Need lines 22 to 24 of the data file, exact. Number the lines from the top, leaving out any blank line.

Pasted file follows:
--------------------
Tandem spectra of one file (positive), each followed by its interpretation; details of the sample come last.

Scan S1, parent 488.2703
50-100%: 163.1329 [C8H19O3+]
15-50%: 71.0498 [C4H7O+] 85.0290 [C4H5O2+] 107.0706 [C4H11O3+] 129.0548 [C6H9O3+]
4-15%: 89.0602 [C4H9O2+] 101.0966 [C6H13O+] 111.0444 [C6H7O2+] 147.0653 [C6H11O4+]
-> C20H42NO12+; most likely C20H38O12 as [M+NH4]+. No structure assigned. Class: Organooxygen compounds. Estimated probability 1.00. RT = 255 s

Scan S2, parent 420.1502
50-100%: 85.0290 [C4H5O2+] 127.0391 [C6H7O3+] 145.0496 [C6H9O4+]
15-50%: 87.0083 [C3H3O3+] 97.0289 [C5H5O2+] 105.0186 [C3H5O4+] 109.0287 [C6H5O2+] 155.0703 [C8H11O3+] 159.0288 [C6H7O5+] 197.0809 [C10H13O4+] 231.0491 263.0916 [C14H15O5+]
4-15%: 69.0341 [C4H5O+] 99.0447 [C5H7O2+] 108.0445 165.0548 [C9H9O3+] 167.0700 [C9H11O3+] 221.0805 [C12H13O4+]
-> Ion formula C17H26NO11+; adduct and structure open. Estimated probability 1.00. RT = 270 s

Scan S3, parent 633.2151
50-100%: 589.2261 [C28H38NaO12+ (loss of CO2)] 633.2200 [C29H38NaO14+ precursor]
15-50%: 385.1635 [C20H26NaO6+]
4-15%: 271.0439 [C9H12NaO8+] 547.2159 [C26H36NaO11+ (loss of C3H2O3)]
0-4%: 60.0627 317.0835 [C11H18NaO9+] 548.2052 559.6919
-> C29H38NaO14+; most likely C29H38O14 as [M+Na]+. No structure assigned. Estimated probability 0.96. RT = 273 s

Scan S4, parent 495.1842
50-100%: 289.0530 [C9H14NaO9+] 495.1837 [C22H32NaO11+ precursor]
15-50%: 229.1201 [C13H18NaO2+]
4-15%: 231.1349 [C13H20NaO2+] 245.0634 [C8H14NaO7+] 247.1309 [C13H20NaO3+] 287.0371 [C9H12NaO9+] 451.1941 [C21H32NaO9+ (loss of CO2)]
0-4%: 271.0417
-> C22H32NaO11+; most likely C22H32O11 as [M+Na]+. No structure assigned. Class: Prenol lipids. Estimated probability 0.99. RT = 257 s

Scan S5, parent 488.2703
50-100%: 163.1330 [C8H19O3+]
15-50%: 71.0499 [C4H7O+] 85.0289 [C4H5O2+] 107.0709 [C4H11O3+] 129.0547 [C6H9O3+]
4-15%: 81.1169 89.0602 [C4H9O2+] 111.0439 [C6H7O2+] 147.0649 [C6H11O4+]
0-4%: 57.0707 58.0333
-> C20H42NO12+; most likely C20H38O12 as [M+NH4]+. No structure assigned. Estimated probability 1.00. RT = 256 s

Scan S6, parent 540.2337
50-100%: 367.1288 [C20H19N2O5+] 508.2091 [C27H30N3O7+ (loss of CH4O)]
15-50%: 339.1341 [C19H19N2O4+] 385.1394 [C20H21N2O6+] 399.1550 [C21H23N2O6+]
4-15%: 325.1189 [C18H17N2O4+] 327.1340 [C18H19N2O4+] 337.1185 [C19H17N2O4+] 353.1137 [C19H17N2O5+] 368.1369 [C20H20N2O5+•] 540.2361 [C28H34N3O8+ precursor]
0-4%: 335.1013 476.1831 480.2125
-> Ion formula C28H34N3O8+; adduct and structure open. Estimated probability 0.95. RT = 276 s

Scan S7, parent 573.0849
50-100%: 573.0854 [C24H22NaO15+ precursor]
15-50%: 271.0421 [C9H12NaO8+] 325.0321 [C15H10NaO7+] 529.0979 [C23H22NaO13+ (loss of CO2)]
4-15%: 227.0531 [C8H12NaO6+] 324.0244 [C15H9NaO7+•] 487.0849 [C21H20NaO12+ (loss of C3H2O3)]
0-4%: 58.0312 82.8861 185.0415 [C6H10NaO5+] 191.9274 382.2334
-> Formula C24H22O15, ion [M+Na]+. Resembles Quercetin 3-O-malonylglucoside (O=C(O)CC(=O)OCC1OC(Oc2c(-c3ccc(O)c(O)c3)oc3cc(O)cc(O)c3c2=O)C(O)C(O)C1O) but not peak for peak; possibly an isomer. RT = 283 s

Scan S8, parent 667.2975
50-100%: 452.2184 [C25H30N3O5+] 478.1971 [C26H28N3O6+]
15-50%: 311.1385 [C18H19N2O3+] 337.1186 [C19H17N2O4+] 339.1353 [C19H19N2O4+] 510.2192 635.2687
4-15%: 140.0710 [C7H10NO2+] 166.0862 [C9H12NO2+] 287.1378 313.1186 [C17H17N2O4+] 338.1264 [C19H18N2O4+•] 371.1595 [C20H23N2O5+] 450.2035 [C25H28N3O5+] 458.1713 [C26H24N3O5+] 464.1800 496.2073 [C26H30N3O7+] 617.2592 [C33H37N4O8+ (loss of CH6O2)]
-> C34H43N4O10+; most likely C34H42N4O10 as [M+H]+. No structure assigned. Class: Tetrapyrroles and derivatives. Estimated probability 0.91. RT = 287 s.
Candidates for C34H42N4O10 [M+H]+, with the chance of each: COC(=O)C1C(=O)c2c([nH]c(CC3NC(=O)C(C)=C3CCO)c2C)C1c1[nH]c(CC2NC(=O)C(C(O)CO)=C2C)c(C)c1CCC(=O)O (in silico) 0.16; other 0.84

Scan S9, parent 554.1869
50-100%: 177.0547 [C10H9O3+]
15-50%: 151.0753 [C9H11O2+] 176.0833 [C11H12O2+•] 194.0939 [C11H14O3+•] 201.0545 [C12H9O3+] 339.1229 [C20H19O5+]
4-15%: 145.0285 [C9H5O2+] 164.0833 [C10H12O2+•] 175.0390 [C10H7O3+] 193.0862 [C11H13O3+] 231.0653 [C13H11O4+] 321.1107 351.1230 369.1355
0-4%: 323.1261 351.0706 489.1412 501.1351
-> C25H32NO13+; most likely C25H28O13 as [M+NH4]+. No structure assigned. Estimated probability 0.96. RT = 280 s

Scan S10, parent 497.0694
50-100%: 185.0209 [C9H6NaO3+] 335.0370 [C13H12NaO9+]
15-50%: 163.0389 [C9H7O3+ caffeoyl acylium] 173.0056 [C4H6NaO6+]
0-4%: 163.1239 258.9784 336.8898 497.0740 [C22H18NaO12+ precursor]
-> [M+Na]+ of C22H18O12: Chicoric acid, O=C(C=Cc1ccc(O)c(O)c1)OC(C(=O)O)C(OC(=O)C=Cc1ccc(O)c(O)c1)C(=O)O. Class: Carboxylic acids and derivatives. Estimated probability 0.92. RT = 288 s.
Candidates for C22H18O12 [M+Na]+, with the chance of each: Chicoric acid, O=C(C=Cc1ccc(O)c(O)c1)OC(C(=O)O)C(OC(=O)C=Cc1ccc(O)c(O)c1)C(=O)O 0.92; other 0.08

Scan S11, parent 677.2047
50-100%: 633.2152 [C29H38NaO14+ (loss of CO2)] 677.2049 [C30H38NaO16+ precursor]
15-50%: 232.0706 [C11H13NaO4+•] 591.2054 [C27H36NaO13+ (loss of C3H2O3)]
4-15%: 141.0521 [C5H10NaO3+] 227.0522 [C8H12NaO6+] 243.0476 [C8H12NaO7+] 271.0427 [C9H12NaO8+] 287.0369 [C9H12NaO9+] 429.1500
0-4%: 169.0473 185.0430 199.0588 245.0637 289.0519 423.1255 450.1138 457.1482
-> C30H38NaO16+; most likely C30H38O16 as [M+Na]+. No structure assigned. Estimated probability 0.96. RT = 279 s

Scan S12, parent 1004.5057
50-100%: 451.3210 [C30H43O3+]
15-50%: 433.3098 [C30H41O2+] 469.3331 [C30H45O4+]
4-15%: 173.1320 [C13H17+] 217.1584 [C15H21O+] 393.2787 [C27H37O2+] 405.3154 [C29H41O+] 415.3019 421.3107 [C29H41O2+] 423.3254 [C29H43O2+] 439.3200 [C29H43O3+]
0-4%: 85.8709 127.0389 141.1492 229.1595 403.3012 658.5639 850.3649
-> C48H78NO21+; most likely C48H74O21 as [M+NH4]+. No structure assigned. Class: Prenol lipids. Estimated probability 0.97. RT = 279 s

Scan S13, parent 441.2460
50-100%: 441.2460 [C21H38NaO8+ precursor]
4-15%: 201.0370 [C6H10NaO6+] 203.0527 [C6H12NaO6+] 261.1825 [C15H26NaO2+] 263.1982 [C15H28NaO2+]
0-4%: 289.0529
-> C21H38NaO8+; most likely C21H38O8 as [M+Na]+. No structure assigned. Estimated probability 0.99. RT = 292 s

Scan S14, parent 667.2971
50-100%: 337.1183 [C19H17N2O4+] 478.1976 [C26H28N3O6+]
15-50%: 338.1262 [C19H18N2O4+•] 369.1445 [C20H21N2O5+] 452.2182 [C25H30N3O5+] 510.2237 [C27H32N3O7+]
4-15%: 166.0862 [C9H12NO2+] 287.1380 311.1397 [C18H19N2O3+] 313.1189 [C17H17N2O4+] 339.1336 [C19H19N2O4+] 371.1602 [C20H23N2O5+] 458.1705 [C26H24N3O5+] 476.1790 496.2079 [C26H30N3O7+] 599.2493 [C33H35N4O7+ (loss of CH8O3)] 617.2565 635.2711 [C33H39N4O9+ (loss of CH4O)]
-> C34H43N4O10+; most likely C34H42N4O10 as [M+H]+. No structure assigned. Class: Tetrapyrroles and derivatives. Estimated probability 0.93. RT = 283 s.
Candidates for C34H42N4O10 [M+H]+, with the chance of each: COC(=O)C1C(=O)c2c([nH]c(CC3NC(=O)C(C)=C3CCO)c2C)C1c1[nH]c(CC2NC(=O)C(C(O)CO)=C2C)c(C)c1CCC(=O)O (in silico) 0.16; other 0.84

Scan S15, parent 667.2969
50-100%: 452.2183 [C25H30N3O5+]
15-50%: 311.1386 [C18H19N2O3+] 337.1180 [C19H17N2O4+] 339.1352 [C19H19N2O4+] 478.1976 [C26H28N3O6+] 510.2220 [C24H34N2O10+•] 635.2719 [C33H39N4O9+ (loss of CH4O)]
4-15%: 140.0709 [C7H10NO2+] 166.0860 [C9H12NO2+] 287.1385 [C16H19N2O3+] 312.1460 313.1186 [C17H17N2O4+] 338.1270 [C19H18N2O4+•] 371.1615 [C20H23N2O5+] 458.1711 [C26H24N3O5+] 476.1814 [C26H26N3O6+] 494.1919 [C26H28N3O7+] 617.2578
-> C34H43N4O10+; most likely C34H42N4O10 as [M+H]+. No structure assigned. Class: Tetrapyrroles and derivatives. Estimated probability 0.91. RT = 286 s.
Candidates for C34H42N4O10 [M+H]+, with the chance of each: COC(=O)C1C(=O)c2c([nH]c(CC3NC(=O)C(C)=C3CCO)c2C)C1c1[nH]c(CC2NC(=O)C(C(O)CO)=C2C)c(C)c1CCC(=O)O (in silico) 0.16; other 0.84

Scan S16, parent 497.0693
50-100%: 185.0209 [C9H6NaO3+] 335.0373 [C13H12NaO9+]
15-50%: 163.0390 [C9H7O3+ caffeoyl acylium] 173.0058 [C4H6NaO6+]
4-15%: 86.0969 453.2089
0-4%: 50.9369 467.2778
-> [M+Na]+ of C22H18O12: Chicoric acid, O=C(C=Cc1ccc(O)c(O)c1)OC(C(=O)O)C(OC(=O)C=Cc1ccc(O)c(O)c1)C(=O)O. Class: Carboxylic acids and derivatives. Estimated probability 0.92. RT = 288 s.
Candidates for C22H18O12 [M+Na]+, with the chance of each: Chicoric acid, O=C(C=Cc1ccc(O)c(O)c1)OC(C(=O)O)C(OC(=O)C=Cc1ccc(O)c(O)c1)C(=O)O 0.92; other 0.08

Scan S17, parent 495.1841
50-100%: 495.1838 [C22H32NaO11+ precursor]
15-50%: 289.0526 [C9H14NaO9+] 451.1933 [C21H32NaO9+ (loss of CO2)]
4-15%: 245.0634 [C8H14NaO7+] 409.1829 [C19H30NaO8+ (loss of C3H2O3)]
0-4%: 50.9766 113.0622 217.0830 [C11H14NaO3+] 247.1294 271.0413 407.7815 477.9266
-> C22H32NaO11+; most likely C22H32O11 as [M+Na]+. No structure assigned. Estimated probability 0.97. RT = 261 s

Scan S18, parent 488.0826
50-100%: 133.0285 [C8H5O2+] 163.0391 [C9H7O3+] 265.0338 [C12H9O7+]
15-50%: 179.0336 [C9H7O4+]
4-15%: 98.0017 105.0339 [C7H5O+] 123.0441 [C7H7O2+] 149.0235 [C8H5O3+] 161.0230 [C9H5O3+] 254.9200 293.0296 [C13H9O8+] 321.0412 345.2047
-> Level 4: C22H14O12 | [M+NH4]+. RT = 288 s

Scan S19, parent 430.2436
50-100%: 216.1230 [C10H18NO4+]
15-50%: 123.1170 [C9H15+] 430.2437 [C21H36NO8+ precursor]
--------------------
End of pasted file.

0-4%: 271.0417
-> C22H32NaO11+; most likely C22H32O11 as [M+Na]+. No structure assigned. Class: Prenol lipids. Estimated probability 0.99. RT = 257 s

Scan S5, parent 488.2703